Two Truths and a Lie
The Thought Inducing and Heartbreaking Sound of The South.
There’s a million reasons that I choose or even don’t choose albums buy acts I’ve not heard of for review.
In this case the album artwork was ‘eye-catching’ but first and foremost, the Title TWO TRUTHS AND A LIE made me chuckle; and presume Pi Jacobs had a similar sense of humour to me.
Then, I played opening track Broken Cup and SWOON! Not just were boxes ticked; but new boxes were found in every stanza and chord!
At some stage I will have to pigeon-hole into some kinda genre for you; but that is a) very easy b) difficult as Hell.
Even this song itself conjures up memories of both Bobbie Gentry and Lucinda Williams, perhaps imagine the former singing a song by the latter on a back porch in Downtown Louisiana?
This is followed by Rearview; a staple Country theme of leaving the man ‘who done her wrong’ but this particular song is a bonafide stunner, which simmers and builds until it nearly boils over with emotion!
Pi’s subject matter isn’t always easy to hear; but needs to be heard; and her ‘playfulness’ comes to the fore when she follows the rocky and bouncy It’s Not a Sin to Be Poor with the maudlin Party Girl …… with both songs being Feminist to the core; but so logical even I as an aging Englishman can find myself mentally shouting “You go girl!”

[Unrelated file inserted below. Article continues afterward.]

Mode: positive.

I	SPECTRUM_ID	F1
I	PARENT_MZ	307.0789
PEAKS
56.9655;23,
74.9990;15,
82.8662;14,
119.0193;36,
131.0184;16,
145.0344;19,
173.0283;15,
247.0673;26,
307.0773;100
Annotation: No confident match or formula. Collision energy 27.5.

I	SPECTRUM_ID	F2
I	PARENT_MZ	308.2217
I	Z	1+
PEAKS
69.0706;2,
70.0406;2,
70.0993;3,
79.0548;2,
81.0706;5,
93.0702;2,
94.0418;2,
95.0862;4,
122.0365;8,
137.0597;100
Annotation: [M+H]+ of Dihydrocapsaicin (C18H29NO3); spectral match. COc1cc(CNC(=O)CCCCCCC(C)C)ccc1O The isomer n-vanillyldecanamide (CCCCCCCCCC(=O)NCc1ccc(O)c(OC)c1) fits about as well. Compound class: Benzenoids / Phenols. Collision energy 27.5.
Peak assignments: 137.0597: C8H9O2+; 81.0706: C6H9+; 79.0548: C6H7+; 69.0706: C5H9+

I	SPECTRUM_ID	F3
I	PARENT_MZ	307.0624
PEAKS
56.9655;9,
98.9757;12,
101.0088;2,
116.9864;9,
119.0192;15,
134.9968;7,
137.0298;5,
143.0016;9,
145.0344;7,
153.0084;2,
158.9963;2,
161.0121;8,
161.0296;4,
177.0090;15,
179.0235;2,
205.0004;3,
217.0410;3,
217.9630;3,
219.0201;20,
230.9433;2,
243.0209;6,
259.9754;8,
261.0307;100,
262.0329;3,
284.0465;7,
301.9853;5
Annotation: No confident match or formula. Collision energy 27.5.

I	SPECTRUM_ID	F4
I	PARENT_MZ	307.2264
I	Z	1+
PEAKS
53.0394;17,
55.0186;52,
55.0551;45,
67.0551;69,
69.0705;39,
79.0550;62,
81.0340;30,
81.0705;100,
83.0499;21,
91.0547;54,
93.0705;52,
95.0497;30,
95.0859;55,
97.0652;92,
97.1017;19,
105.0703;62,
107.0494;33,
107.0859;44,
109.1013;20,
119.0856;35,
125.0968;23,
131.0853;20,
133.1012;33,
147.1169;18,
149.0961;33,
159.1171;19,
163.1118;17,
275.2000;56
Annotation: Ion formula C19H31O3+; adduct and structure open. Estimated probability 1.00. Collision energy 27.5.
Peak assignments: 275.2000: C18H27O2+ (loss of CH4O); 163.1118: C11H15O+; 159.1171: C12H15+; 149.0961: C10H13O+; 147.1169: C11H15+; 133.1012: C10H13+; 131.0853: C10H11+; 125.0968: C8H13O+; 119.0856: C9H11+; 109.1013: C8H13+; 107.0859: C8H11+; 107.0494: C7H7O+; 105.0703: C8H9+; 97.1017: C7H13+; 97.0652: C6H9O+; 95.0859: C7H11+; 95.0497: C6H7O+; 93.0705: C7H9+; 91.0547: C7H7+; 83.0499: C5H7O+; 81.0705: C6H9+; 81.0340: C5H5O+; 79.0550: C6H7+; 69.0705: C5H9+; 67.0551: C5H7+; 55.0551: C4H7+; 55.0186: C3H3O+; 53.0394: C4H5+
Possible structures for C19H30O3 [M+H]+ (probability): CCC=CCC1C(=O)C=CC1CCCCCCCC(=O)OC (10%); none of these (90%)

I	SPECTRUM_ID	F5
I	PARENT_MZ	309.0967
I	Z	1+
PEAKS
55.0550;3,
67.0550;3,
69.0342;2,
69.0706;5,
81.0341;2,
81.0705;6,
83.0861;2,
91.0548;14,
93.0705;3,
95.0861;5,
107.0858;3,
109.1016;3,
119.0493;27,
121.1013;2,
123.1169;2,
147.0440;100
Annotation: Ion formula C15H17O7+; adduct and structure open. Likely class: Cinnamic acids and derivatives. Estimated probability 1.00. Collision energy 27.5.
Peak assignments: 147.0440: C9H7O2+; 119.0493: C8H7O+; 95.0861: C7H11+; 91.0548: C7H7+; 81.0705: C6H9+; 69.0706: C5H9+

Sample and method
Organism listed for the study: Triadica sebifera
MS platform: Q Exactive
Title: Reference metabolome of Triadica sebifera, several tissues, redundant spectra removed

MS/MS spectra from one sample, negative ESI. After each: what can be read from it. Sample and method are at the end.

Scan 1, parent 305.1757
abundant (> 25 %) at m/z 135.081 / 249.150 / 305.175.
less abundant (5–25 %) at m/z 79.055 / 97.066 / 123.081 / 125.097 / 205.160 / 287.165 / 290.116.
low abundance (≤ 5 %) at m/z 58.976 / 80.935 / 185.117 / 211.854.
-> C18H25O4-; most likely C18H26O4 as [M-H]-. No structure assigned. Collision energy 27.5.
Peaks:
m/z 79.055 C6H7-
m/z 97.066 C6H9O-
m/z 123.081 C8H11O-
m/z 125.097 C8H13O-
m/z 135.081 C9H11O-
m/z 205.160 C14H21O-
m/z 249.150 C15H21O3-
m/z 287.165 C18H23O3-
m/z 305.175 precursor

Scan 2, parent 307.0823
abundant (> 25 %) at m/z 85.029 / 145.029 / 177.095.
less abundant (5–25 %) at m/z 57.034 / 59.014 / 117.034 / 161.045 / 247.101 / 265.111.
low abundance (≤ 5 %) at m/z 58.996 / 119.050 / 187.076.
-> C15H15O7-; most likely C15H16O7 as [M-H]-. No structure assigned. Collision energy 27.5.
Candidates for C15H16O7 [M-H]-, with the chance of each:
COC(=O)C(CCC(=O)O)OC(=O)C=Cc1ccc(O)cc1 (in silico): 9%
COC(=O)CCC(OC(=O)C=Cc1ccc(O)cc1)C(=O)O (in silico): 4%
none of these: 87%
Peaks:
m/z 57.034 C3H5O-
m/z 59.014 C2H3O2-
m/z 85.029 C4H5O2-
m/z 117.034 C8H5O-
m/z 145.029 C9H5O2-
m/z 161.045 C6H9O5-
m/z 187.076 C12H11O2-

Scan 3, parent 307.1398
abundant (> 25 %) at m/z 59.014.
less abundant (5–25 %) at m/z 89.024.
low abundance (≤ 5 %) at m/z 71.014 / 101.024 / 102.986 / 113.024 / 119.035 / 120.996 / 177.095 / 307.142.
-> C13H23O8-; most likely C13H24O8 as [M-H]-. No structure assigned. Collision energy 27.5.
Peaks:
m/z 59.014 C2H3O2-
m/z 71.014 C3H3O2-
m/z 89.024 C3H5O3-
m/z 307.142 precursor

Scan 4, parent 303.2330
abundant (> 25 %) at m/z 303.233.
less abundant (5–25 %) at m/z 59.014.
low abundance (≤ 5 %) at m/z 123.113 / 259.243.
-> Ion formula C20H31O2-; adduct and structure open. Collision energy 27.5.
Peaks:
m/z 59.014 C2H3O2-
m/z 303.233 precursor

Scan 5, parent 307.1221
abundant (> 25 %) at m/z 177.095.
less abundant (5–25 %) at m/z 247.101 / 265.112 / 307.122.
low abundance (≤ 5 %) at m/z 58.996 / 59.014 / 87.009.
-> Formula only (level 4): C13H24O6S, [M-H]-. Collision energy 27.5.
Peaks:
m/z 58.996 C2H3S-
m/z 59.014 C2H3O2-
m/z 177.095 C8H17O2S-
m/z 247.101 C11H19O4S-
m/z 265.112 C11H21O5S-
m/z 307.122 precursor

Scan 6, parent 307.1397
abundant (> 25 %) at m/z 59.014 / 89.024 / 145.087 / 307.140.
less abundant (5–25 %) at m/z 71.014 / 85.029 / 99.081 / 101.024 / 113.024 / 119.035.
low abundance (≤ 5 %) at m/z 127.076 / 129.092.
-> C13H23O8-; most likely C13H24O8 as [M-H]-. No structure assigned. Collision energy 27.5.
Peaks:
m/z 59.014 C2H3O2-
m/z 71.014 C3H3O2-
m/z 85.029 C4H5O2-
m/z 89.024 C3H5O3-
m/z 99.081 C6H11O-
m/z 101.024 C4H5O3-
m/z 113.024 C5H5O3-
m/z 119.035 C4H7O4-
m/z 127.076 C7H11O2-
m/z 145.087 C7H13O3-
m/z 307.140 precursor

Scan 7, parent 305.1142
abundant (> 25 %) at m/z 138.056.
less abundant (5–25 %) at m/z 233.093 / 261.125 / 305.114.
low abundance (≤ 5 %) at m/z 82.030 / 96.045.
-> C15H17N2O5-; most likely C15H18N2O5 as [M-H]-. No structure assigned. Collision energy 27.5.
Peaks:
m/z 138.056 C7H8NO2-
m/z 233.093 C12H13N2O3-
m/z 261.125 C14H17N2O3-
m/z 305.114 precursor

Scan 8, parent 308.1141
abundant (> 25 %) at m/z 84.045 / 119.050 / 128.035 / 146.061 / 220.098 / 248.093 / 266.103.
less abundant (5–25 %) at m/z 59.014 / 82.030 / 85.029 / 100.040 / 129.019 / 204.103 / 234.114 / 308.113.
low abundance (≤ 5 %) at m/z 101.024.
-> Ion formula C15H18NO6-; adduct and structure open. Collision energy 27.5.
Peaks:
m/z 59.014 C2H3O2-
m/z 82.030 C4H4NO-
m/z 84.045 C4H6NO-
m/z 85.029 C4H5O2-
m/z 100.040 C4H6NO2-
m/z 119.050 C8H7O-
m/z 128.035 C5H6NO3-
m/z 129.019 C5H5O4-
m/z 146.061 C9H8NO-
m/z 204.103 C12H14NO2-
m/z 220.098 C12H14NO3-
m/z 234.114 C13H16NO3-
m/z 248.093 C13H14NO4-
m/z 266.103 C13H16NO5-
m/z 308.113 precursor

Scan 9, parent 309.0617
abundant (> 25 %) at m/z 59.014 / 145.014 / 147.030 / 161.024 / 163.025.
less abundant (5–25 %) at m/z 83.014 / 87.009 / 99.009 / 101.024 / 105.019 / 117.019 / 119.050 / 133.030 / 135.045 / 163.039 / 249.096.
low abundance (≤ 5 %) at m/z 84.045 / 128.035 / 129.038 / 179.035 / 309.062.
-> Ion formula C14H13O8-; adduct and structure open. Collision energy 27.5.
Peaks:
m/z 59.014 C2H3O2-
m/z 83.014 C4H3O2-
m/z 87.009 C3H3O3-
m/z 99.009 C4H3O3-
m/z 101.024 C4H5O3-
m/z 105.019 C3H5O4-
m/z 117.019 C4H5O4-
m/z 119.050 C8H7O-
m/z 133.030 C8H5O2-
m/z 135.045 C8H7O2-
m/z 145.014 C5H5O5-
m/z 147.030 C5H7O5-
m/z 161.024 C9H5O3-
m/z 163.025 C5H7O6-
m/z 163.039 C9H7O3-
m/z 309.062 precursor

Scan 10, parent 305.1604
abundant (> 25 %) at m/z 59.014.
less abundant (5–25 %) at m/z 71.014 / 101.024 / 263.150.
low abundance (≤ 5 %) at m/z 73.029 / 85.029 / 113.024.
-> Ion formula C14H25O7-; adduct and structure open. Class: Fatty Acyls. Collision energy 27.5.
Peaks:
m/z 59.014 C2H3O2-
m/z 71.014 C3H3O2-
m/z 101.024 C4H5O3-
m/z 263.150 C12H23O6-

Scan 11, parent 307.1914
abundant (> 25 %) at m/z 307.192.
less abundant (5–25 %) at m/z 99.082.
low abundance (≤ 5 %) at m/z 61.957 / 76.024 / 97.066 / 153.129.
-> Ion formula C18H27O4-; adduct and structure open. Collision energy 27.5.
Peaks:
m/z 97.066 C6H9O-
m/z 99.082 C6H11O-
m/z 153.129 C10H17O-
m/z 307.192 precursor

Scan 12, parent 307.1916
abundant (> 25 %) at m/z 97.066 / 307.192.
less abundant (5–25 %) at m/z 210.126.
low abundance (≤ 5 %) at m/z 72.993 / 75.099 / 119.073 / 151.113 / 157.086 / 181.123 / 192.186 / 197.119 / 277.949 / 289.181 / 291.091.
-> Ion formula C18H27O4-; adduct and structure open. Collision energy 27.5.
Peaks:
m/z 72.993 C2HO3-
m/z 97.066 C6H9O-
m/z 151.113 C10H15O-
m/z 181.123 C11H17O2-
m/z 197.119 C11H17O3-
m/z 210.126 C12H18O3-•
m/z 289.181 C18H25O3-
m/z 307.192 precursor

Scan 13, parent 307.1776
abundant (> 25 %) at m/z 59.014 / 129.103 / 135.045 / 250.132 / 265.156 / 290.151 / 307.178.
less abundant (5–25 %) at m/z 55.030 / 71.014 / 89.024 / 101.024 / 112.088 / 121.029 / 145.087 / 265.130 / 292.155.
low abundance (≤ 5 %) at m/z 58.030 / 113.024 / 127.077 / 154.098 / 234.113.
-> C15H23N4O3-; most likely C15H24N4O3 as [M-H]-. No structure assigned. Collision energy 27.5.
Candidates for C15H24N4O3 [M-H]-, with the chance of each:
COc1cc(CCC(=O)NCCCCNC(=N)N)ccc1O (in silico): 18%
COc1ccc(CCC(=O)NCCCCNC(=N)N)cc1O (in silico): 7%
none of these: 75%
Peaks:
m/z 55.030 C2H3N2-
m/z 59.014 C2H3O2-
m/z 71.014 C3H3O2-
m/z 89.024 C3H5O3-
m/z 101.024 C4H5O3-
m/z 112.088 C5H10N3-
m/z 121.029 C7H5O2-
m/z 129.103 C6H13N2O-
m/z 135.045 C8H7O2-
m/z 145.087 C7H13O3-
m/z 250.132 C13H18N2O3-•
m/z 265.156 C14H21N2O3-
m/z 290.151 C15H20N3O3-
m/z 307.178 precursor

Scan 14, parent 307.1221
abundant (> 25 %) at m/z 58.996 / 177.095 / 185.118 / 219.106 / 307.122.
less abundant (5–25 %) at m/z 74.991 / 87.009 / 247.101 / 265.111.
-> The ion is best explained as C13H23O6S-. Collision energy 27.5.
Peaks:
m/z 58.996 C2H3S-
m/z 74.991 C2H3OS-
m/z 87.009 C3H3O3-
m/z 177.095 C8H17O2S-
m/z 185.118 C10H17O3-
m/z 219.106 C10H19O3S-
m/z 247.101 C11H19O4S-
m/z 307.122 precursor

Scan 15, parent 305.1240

There’s something here for everyone; with Pi’s storytelling pricking not just our consciences but our hearts too with the intense Southern Rocker Diana The Hunter (a true and dark tale of a female vigilante in Mexico who killed two sexual predators!) and the melancholic Waitress Blues too.
I know I am going to get so much more from this album over the coming months; as Jacobs’ songwriting smoulders as much as her melodies on First Thing Tomorrow and album closer Slow On Down, with both threatening to burst into flames one day when I’m least expecting it.
Two Truths and a Lie hits you on many levels, not least with the Country Style story-telling, (and each song is a complete story) but the soulful way Pi Jacobs tells them can make you smile, think and fight back tears all within three or four minutes; which brings me to Adelaide, Montgomery which on an album so full of musical riches still manages to stand out to become the RMHQ Favourite Song; tugging at the heartstrings and making even the most casual of listeners ‘think’ which is quite some achievement; but sounds so simple and undemanding; which it most certainly isn’t!!
To me, there’s more than a smidgen of Lucinda’s influence in Pi Jacobs’ songwriting; but I also sense Goffin & King melodies; Jason Isbell’s rightfulness and Tom Pettys’ kick-ass chords and melodies in there too.
Try it, buy it, love it.
Released February 21st 2020